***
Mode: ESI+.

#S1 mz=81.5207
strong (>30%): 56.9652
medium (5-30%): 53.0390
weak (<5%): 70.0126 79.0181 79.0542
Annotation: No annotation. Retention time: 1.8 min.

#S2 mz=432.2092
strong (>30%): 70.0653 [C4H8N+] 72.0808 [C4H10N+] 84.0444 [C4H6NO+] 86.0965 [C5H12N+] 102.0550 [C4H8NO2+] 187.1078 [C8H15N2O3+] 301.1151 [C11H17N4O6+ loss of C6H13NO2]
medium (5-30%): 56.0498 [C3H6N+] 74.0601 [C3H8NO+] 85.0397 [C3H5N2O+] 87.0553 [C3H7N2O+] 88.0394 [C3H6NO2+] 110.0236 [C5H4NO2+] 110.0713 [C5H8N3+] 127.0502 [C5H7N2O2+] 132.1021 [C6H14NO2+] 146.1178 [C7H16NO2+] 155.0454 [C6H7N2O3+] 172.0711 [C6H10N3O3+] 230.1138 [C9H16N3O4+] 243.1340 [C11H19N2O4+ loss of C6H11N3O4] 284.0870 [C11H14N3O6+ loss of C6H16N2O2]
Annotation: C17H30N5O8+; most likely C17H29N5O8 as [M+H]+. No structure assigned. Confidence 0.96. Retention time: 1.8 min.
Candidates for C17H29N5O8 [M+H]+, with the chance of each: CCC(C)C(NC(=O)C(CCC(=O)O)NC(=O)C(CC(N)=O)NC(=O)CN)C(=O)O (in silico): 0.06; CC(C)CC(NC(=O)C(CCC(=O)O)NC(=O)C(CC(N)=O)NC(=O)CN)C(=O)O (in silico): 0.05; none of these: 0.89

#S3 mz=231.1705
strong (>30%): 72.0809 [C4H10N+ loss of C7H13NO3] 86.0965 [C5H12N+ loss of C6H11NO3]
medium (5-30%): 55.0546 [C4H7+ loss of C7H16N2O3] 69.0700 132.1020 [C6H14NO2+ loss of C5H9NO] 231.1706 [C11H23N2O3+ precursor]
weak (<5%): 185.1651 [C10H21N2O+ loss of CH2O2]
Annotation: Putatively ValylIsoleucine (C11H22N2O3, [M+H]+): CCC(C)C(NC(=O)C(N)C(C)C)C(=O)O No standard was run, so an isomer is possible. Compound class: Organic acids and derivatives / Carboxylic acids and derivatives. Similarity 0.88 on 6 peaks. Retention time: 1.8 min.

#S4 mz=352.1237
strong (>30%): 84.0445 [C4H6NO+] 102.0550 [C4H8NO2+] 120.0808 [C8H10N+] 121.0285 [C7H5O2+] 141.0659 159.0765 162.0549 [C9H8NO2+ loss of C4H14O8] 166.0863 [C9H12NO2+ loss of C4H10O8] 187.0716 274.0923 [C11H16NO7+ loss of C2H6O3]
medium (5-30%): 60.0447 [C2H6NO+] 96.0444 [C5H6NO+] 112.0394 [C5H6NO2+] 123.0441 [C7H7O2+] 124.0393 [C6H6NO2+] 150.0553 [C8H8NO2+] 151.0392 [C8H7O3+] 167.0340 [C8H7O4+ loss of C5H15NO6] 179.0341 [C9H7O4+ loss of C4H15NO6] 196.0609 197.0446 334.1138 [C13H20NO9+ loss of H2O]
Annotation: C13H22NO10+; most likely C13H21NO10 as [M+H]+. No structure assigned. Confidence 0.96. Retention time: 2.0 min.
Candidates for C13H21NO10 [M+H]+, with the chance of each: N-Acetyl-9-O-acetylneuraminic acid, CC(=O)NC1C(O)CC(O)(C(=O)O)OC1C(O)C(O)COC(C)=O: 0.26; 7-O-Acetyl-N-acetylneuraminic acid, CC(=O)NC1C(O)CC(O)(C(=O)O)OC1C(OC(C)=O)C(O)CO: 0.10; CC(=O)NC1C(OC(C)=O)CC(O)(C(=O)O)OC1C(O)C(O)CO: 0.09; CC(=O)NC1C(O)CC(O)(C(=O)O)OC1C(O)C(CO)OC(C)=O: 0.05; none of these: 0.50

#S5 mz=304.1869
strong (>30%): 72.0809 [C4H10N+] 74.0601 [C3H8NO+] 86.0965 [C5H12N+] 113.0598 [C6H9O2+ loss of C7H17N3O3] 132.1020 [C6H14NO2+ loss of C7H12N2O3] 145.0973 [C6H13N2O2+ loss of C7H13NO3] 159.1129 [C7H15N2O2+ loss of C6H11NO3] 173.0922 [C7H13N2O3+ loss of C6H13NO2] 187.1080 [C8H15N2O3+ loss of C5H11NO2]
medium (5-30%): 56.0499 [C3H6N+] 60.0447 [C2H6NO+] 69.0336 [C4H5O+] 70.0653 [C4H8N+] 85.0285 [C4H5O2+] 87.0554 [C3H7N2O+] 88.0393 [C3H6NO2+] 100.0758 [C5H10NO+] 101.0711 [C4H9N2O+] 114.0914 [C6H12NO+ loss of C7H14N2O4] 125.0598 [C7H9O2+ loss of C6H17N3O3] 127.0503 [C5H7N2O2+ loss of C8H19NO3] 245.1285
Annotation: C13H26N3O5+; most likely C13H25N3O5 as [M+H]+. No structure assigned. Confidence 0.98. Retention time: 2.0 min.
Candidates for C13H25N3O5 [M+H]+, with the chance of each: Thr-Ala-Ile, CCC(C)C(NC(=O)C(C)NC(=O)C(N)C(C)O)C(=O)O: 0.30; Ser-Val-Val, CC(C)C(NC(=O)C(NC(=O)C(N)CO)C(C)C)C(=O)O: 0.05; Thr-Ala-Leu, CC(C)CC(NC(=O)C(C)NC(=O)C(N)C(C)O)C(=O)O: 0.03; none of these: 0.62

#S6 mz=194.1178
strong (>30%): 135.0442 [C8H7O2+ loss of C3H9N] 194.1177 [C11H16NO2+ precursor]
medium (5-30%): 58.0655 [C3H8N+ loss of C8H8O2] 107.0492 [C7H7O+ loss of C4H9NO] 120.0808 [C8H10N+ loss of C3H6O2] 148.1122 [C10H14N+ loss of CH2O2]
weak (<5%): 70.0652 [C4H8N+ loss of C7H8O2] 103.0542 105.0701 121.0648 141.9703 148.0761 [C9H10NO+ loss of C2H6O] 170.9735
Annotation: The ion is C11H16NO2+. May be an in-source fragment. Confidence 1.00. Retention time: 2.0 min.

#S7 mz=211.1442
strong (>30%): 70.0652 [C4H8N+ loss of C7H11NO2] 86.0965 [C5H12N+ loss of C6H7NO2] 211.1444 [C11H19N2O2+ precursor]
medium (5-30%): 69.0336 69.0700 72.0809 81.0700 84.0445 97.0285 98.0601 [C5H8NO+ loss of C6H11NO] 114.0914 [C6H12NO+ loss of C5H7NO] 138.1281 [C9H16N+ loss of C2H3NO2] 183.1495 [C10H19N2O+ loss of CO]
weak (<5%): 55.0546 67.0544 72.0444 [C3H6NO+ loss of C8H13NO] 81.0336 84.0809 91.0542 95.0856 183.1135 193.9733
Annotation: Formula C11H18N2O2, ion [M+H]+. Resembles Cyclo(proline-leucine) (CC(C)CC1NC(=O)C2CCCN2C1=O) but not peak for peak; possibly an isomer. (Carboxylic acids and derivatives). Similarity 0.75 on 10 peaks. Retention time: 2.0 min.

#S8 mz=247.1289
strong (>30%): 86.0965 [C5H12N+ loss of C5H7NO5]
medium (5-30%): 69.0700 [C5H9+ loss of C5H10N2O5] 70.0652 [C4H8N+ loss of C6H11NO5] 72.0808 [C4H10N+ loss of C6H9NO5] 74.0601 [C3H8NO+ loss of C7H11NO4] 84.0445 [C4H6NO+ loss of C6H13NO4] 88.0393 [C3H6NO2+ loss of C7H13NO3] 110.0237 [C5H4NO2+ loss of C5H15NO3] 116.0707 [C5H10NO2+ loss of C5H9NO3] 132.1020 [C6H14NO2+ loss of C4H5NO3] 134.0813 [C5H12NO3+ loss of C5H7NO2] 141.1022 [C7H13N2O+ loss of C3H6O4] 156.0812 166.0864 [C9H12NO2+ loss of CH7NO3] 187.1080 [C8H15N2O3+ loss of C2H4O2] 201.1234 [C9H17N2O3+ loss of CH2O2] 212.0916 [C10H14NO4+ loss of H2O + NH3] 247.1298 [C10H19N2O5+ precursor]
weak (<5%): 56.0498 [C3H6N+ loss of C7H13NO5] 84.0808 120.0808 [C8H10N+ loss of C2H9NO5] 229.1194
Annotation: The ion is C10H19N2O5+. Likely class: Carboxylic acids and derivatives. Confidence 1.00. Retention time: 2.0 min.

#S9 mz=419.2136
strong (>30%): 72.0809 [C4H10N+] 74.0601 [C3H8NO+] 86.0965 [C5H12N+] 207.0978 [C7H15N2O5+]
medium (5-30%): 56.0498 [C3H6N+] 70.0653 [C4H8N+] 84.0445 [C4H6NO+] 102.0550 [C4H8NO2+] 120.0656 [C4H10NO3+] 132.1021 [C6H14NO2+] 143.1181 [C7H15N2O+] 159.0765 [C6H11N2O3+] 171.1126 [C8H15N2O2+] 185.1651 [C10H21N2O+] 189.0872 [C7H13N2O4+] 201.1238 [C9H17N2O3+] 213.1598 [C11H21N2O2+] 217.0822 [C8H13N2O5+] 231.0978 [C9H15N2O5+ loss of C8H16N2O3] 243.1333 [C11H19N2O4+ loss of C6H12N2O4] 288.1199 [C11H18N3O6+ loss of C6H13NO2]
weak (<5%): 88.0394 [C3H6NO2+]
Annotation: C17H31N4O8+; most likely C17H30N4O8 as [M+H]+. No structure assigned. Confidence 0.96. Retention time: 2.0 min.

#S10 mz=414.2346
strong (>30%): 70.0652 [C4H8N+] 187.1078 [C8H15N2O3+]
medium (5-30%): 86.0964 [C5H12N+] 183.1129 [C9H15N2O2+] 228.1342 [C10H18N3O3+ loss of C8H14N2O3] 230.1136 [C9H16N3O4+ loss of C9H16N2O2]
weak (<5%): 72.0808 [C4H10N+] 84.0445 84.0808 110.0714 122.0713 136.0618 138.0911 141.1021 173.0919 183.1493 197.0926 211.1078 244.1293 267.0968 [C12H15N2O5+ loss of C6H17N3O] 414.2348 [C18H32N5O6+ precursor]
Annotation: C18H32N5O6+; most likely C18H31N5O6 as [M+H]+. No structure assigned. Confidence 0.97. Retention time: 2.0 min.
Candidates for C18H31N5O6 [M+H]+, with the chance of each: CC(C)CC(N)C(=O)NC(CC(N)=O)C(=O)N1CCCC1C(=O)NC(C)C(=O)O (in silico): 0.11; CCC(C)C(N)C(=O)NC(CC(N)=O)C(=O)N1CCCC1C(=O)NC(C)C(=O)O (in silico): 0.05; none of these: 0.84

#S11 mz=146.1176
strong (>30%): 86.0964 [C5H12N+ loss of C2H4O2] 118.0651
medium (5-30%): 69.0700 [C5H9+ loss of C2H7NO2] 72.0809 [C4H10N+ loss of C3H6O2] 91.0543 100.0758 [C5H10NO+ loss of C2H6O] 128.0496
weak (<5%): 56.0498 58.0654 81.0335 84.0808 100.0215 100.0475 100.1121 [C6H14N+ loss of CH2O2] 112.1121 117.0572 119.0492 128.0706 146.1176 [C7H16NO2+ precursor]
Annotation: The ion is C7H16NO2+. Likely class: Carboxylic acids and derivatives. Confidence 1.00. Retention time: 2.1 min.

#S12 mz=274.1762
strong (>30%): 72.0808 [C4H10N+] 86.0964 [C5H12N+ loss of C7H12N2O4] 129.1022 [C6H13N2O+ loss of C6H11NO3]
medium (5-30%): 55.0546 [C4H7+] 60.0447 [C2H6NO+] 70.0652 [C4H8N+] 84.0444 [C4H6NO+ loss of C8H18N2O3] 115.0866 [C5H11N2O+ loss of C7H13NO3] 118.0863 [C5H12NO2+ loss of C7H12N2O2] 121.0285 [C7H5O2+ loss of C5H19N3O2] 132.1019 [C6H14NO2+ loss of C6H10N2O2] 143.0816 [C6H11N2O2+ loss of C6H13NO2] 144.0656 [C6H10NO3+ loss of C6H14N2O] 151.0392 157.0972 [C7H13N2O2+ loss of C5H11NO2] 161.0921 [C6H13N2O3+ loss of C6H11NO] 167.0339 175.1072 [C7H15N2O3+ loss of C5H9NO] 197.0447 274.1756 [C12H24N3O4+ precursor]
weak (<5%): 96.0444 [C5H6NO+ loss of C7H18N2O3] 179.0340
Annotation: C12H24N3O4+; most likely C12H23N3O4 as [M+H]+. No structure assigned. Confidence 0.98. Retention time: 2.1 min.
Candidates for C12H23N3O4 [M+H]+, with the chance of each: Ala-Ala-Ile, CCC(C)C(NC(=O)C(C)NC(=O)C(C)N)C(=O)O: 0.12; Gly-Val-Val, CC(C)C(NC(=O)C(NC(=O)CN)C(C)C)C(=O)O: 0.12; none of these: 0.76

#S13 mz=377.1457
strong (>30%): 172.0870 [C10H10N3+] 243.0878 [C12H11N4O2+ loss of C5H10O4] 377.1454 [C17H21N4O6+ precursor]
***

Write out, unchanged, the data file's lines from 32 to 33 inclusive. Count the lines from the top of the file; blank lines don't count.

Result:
#S7 mz=211.1442
strong (>30%): 70.0652 [C4H8N+ loss of C7H11NO2] 86.0965 [C5H12N+ loss of C6H7NO2] 211.1444 [C11H19N2O2+ precursor]